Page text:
D. Matching People, Places, and Events
Match the person, place, or event in the left column with the proper description in the right column by inserting the correct letter on the blank line. [ 1 ]. ___ John Adams [ 2 ]. ___ George Grenville [ 3 ]. ___ Stamp Act [ 4 ]. ___ Sons and Daughters of Liberty [ 5 ]. ___ “Champagne Charley” Townshend [ 6 ]. ___ Crispus Attucks [ 7 ]. ___ George III [ 8 ]. ___ Samuel Adams [ 9 ]. ___ Boston Tea Party [ 10 ]. ___ Intolerable Acts [ 11 ]. ___ Thomas Hutchinson [ 12 ]. ___ The Association13. ___ Marquis de Lafayette [ 14 ]. ___ Baron von Steuben [ 15 ]. ___ Quartering Act | [ a ]. British minister who raised a storm of protest by passing the Stamp Act [ b ]. Legislation passed in 1765, but repealed the next year, after colonial resistance made it impossible to enforce [ c ]. The organization created by the First Continental Congress to enforce a total boycott of all British goods in America [ d ]. Legislation that required colonists to feed and shelter British troops; disobeyed in New York and elsewhere [ e ]. Nineteen-year-old major general in the Revolutionary army [ f ]. Massachusetts leader who successfully opposed compromise and promoted colonial rights in the First Continental Congress [ g ]. Minister whose clever attempt to impose import taxes nearly succeeded, but eventually brewed trouble for Britain [ h ]. Zealous defender of the common people’s rights and organizer of underground propaganda committees [ i ]. Harsh measures of retaliation for a tea party, including the Boston Port Act closing that city’s harbor [ j ]. Stubborn ruler, lustful for power, who promoted harsh ministers like Lord North [ k ]. Alleged leader of radical protesters killed in Boston Massacre [ l ]. Organizational genius who turned raw colonial recruits into tough professional soldiers [ m ]. Male and female organizations that enforced the nonimportation agreements, sometimes by coercive means [ n ]. British governor of Massachusetts whose stubborn policies helped provoke the Boston Tea Party [ o ]. Event organized by men disguised as Indians to sabotage British support of a British East India Company monopoly |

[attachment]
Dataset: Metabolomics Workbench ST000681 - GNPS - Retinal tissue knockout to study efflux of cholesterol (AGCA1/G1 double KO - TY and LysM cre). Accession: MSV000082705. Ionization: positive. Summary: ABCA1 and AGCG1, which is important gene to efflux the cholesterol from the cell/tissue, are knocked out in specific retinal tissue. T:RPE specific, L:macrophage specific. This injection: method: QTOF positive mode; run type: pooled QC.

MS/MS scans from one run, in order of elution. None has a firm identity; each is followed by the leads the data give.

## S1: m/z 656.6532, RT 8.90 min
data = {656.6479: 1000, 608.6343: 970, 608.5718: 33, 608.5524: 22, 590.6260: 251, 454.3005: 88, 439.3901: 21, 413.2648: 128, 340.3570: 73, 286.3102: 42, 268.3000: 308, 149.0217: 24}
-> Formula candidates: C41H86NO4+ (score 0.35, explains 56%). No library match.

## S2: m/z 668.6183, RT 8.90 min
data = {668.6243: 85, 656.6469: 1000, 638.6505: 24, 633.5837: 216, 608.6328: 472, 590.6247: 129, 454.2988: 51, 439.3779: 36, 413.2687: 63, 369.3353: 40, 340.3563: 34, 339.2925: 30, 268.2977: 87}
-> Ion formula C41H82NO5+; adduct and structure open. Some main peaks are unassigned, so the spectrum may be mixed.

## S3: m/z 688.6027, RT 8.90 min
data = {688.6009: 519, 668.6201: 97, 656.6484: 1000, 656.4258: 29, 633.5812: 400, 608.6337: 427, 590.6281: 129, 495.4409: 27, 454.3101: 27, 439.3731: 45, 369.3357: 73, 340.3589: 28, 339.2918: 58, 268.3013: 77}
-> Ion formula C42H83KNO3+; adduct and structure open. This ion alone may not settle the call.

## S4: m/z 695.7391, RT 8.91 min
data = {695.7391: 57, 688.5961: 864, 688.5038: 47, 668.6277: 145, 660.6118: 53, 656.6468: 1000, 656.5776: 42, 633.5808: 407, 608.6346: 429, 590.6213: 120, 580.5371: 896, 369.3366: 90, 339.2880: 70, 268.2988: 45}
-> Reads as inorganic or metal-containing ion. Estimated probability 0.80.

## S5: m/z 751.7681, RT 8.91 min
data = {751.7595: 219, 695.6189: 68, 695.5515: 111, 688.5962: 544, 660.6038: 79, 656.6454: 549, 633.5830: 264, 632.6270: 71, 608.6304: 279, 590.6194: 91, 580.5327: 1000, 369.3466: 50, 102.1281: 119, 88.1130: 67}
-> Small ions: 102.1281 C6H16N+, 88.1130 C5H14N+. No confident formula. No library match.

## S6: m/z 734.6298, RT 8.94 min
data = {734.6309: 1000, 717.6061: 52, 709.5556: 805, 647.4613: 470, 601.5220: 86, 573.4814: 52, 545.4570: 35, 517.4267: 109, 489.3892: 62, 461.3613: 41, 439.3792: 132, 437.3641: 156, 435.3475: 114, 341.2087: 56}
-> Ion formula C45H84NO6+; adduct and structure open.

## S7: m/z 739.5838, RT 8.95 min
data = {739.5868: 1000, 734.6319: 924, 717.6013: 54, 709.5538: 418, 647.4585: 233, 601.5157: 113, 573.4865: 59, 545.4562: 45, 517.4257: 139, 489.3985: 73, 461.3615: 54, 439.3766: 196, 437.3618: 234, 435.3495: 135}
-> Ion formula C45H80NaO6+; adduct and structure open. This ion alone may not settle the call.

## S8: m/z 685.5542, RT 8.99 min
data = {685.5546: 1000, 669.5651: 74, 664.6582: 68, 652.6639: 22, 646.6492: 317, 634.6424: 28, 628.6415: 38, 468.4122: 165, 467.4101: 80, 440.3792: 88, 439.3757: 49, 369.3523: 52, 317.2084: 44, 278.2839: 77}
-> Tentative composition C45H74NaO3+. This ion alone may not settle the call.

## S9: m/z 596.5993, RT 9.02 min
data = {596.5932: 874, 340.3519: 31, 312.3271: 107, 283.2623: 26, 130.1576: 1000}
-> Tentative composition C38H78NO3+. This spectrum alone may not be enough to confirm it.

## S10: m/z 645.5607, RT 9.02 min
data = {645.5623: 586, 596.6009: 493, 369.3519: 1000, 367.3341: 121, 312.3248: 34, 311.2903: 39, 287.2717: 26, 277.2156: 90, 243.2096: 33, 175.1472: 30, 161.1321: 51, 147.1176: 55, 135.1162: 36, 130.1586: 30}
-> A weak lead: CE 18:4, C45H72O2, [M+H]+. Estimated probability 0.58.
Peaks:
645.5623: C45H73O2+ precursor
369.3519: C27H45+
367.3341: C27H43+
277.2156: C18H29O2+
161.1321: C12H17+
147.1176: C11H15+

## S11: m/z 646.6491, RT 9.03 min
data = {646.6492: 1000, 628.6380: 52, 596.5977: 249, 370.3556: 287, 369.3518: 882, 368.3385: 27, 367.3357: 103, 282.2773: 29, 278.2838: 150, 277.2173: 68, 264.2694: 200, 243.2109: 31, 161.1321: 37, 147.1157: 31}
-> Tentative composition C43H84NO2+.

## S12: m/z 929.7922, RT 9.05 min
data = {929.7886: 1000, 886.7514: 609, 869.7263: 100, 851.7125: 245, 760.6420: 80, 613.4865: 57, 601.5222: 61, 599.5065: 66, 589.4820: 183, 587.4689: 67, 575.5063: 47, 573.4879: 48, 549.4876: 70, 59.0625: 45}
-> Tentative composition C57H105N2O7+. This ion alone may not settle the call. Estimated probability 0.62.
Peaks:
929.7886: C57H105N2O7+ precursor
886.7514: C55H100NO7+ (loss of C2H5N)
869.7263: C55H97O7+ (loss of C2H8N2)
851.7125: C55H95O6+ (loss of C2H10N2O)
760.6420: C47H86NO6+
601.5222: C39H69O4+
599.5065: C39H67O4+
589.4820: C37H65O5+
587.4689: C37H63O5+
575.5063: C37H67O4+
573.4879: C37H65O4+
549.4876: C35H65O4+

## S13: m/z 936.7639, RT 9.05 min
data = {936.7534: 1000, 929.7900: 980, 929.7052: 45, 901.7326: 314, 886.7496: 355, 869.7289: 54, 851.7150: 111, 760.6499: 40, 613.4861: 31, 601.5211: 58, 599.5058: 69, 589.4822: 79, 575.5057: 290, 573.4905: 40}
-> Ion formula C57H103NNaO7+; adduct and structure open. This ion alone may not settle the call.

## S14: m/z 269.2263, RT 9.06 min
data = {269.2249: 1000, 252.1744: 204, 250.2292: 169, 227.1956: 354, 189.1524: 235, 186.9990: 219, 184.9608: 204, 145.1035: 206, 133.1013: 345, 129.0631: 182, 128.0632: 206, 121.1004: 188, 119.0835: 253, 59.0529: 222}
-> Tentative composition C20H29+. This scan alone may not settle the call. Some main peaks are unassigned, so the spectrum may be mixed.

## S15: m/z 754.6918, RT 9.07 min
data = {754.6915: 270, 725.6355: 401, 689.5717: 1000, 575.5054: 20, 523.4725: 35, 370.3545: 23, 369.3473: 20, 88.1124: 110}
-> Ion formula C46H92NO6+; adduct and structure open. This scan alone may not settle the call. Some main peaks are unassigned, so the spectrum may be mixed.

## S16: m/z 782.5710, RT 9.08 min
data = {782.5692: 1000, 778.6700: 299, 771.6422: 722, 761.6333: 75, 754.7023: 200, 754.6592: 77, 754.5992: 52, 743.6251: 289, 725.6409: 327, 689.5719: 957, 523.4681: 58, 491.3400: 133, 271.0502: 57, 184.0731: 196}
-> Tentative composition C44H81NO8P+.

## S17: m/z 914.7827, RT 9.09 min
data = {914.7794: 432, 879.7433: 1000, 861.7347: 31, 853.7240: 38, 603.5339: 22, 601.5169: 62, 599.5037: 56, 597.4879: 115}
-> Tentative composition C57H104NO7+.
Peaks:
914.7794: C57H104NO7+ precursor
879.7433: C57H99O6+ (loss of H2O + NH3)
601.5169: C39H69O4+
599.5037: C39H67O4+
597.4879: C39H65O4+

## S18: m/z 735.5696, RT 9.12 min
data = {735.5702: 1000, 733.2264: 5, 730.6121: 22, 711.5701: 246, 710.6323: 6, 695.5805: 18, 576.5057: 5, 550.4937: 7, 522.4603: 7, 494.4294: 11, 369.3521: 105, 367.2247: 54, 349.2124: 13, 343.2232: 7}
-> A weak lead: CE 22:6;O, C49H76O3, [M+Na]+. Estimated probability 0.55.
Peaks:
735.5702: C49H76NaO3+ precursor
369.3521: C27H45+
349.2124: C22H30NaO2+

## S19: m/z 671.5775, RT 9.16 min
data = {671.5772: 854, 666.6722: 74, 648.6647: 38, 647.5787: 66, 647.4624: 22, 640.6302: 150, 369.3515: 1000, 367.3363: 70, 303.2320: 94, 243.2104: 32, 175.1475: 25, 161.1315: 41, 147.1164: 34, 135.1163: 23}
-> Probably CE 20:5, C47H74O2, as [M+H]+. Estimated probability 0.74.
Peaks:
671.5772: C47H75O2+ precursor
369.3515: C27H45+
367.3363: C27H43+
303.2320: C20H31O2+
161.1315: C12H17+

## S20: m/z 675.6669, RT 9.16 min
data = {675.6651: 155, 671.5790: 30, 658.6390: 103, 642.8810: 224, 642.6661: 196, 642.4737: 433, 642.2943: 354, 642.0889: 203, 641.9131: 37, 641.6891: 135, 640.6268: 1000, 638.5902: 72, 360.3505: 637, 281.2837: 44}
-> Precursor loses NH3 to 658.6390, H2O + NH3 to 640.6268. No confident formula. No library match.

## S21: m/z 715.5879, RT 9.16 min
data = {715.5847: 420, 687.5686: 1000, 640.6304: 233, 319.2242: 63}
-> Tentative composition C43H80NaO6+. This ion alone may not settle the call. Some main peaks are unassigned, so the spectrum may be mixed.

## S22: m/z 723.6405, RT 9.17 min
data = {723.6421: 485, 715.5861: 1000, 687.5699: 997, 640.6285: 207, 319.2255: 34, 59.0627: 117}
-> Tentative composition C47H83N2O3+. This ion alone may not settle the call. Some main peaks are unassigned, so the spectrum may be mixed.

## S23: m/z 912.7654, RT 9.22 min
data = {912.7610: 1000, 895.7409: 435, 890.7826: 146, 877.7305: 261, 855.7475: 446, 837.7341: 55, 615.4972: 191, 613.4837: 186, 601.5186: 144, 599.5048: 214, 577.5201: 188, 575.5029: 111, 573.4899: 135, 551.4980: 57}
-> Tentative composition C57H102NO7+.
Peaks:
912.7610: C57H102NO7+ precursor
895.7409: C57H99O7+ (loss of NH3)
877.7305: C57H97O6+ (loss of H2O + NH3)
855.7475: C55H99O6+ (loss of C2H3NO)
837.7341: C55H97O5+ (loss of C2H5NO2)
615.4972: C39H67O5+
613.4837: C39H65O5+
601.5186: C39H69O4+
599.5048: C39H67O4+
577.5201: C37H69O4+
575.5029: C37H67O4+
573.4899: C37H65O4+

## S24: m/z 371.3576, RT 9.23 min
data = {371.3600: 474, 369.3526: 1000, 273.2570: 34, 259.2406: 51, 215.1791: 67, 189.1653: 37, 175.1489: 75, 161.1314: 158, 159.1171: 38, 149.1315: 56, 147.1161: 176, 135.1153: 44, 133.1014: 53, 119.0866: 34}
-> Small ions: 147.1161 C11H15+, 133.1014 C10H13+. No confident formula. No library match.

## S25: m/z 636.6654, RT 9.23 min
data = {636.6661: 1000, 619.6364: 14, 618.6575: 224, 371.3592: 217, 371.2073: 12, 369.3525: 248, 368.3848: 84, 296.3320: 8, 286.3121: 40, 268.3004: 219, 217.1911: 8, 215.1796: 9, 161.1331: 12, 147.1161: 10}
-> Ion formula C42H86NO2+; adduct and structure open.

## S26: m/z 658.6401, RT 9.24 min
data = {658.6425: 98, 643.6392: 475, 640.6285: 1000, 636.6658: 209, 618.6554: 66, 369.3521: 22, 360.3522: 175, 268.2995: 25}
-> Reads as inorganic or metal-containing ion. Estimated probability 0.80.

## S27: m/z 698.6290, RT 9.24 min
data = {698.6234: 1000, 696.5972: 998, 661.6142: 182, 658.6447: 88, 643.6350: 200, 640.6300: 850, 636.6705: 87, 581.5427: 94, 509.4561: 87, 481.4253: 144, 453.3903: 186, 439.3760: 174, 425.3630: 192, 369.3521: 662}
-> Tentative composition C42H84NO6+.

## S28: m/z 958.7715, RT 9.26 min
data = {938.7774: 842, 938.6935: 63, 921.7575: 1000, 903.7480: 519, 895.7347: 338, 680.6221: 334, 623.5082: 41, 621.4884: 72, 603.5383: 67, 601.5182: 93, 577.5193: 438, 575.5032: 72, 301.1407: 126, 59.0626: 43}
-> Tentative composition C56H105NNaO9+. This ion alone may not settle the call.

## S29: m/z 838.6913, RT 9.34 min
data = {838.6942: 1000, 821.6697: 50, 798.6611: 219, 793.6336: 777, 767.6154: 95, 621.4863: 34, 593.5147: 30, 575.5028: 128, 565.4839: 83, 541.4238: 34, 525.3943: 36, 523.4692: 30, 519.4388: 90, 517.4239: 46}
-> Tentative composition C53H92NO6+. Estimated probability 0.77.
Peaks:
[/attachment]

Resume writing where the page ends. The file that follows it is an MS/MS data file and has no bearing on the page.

E. Putting Things in Order
Put the following events in correct order by numbering them from 1 to 10. [ 1 ]. __________ Britain attempts to gain revenue by a tax on papers and documents, creating a colonial uproar. [ 2 ]. __________ Britain closes the port of Boston and opens the western frontier to Catholicism. [ 3 ]. __________ Crispus Attucks leads a crowd in an attack on British troops, and eleven people are killed. [ 4 ]. __________ Colonial Minute Men fire “the shot heard around the world” in the first battle of the Revolution. [ 5 ]. __________ A British minister cleverly attempts to gain revenue and dampen colonial protest by imposing an import tax only on certain specialized products. [ 6 ]. __________ A British agency is established with broad but generally ineffective power over colonial commerce. [ 7 ]. __________ Samuel Adams and others organize revolutionary cells of communication and agitation across the colonies. [ 8 ]. __________ Parliament repeals a direct tax in response to colonial protest but declares that it has the right to tax colonies. [ 9 ]. __________ A band of men disguised as Indians dumps the rich cargo of the British East India Company into Boston Harbor, provoking a harsh British response. [ 10 ]. __________ First acts are passed by Parliament to regulate colonial trade based on mercantilist principles.